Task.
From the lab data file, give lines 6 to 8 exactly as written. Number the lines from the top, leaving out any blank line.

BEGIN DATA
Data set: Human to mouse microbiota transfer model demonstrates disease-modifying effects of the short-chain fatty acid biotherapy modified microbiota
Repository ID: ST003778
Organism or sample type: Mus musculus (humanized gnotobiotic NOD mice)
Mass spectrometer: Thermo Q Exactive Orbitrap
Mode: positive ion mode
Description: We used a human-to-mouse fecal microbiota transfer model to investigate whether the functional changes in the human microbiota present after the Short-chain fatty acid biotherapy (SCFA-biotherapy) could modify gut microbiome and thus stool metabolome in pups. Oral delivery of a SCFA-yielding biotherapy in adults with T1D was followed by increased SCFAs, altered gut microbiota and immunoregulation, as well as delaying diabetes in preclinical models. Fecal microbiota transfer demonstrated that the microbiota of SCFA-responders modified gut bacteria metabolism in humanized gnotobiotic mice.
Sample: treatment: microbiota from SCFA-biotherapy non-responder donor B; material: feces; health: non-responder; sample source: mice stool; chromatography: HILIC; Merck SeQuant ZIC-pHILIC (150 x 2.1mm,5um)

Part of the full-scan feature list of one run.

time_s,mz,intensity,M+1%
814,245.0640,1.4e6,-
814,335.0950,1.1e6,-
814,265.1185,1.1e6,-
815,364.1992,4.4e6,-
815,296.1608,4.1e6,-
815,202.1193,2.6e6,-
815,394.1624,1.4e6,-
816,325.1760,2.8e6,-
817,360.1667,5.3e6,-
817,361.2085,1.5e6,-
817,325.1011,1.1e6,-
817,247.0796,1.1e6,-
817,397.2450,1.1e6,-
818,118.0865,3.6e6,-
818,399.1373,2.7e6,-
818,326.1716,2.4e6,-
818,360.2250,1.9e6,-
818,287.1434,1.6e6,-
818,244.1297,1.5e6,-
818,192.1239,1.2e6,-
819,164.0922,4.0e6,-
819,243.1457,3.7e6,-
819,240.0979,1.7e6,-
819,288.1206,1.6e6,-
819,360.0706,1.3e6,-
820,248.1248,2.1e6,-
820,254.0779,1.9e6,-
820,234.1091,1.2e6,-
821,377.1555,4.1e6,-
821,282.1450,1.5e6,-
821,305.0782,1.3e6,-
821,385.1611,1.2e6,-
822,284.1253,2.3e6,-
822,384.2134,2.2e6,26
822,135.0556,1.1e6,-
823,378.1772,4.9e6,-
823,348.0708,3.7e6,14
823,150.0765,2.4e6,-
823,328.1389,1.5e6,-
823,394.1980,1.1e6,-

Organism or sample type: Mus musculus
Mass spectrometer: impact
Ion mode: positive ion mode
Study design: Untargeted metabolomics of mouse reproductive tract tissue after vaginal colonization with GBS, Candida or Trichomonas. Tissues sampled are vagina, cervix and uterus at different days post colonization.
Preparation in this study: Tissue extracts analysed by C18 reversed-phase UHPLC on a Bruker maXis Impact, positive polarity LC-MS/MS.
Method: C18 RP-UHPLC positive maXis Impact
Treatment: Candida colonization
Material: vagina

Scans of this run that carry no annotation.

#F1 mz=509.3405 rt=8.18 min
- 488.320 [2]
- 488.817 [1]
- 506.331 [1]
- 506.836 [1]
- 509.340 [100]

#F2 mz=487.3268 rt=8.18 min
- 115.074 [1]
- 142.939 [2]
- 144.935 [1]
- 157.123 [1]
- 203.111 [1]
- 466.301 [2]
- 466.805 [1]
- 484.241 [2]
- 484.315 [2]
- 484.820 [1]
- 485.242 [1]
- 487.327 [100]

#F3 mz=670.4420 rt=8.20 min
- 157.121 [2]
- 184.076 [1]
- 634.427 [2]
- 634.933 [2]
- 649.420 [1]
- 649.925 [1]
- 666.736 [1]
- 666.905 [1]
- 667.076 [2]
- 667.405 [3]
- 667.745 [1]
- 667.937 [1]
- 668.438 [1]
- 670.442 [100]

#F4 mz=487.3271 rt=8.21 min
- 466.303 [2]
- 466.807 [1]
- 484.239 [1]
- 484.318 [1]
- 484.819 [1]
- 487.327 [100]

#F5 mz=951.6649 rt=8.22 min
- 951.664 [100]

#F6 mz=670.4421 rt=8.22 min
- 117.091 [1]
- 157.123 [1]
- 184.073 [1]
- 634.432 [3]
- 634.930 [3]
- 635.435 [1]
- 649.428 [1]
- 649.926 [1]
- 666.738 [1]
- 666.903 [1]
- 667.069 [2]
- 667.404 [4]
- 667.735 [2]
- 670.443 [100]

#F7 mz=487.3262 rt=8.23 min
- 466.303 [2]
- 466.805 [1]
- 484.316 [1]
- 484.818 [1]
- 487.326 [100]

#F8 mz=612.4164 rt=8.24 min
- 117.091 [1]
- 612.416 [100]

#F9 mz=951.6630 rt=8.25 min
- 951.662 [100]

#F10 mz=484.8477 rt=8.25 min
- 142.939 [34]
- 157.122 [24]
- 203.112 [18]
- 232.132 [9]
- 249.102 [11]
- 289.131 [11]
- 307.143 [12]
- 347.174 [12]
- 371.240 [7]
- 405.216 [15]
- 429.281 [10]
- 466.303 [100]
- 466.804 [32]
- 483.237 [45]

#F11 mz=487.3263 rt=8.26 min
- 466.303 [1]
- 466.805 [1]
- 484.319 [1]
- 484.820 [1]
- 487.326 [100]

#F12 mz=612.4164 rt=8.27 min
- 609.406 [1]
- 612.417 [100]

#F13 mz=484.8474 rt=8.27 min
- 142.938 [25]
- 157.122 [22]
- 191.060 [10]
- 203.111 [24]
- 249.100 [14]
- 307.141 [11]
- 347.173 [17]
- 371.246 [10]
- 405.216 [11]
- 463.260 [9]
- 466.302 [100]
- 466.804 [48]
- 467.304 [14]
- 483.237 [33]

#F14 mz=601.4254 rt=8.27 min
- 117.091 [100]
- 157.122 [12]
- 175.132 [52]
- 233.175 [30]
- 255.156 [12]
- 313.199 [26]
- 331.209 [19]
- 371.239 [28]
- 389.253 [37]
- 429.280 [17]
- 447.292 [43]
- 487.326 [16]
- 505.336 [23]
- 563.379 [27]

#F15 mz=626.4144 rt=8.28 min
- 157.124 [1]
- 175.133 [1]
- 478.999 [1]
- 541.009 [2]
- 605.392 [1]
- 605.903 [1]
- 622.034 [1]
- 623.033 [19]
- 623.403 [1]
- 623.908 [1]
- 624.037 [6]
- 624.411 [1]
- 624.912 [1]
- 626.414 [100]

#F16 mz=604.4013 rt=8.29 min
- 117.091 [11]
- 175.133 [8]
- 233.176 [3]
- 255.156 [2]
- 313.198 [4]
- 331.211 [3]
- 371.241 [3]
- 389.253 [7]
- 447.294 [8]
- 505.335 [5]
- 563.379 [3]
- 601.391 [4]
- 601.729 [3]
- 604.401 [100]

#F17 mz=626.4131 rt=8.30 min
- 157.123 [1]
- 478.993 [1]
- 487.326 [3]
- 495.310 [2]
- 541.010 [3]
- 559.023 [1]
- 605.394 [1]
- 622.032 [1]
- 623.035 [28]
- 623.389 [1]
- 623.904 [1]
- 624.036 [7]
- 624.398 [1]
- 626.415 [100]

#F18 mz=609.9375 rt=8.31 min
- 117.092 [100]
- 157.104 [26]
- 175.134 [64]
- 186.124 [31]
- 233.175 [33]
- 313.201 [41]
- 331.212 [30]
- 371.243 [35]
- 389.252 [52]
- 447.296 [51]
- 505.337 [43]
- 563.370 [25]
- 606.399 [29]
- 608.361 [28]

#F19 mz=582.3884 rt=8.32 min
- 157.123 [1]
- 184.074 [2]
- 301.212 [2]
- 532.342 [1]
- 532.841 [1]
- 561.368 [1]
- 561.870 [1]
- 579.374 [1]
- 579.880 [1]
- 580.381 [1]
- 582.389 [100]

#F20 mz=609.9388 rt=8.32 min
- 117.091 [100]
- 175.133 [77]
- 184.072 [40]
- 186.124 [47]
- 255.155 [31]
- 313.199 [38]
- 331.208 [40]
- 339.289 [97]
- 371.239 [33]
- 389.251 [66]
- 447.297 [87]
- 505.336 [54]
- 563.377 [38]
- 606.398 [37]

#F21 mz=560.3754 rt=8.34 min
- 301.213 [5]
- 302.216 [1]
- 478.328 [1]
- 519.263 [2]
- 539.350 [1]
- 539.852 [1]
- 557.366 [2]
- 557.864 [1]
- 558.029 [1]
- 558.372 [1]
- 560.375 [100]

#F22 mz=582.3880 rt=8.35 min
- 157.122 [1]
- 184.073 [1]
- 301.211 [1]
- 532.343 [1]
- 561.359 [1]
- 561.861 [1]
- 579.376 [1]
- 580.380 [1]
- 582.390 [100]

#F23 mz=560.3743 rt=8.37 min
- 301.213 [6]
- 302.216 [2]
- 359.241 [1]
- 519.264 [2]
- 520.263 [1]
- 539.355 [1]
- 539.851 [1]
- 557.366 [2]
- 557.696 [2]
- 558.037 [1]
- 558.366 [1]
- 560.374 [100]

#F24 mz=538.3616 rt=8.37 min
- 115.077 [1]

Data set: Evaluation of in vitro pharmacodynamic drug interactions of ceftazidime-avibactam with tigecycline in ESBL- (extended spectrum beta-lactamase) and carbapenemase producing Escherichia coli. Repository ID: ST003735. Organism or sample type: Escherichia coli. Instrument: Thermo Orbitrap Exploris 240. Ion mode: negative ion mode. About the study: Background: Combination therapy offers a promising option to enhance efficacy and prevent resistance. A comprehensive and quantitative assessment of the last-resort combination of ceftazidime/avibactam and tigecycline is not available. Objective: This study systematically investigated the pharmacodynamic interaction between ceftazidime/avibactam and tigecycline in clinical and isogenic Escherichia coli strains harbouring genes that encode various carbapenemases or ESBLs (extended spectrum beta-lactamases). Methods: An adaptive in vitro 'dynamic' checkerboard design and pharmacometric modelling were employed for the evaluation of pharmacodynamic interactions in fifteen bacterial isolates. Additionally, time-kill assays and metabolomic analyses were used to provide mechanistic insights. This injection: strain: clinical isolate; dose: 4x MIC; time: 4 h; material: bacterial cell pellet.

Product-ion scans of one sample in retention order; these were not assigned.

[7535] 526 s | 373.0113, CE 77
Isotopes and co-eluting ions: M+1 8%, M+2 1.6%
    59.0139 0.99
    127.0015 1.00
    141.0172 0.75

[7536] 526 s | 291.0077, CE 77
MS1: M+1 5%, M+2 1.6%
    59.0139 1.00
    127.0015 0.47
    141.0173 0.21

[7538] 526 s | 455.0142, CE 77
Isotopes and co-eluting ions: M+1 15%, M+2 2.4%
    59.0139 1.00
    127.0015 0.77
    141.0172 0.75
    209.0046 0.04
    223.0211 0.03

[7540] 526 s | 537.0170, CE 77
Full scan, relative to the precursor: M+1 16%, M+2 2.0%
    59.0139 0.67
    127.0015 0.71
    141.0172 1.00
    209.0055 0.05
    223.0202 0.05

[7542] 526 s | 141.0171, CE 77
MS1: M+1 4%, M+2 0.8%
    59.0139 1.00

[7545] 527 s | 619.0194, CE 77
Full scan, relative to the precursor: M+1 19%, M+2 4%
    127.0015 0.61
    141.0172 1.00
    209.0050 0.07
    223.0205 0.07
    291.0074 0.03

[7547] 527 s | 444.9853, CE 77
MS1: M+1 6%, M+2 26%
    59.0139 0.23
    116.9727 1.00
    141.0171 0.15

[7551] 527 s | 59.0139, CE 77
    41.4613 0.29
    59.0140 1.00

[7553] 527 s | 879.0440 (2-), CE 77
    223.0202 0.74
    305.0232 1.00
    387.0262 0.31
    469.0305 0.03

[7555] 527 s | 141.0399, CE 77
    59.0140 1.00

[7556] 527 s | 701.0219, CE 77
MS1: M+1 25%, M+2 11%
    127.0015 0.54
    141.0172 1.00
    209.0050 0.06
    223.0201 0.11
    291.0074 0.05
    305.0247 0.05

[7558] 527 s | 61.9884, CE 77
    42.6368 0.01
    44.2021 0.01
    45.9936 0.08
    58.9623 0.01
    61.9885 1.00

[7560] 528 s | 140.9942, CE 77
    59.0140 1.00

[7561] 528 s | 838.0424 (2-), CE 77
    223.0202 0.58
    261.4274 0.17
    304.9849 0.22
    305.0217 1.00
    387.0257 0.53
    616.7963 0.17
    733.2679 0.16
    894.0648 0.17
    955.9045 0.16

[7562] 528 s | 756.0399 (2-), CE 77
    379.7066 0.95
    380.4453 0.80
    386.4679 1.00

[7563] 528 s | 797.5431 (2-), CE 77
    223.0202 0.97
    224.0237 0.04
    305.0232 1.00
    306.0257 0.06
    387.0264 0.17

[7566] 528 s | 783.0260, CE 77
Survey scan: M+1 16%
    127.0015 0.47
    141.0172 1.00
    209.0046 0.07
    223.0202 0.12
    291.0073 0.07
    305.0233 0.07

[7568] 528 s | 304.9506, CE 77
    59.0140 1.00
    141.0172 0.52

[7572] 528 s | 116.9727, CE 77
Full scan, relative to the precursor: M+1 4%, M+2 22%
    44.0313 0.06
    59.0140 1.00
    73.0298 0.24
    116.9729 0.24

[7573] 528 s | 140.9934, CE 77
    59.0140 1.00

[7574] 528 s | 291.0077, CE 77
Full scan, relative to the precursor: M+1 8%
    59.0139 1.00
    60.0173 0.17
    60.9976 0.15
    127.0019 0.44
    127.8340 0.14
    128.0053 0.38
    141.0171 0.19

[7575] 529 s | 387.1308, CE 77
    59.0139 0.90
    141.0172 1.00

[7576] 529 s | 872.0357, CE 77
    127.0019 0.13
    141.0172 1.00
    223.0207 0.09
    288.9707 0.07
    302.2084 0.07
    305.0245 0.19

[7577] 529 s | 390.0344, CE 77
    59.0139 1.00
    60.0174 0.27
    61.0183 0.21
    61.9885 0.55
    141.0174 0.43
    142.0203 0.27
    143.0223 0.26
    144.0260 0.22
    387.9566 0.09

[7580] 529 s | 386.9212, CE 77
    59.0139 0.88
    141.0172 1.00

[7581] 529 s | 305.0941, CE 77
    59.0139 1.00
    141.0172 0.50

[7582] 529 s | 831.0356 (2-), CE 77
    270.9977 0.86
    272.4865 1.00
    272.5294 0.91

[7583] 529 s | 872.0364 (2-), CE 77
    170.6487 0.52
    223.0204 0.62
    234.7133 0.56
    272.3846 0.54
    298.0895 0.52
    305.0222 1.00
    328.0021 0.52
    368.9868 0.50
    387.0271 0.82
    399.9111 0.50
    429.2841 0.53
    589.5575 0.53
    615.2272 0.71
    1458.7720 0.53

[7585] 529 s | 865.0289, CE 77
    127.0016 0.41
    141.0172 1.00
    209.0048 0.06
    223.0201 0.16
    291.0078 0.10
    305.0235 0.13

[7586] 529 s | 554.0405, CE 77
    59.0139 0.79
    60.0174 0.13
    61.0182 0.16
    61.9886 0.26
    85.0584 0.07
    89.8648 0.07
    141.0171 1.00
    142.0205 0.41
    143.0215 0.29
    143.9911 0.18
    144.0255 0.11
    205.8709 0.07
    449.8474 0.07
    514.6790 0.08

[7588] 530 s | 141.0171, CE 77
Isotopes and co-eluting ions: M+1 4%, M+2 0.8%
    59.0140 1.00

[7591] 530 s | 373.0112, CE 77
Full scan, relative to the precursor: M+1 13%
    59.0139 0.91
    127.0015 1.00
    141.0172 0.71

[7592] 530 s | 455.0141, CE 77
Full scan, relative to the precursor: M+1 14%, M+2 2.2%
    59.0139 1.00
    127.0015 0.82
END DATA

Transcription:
Description: We used a human-to-mouse fecal microbiota transfer model to investigate whether the functional changes in the human microbiota present after the Short-chain fatty acid biotherapy (SCFA-biotherapy) could modify gut microbiome and thus stool metabolome in pups. Oral delivery of a SCFA-yielding biotherapy in adults with T1D was followed by increased SCFAs, altered gut microbiota and immunoregulation, as well as delaying diabetes in preclinical models. Fecal microbiota transfer demonstrated that the microbiota of SCFA-responders modified gut bacteria metabolism in humanized gnotobiotic mice.
Sample: treatment: microbiota from SCFA-biotherapy non-responder donor B; material: feces; health: non-responder; sample source: mice stool; chromatography: HILIC; Merck SeQuant ZIC-pHILIC (150 x 2.1mm,5um)

Part of the full-scan feature list of one run.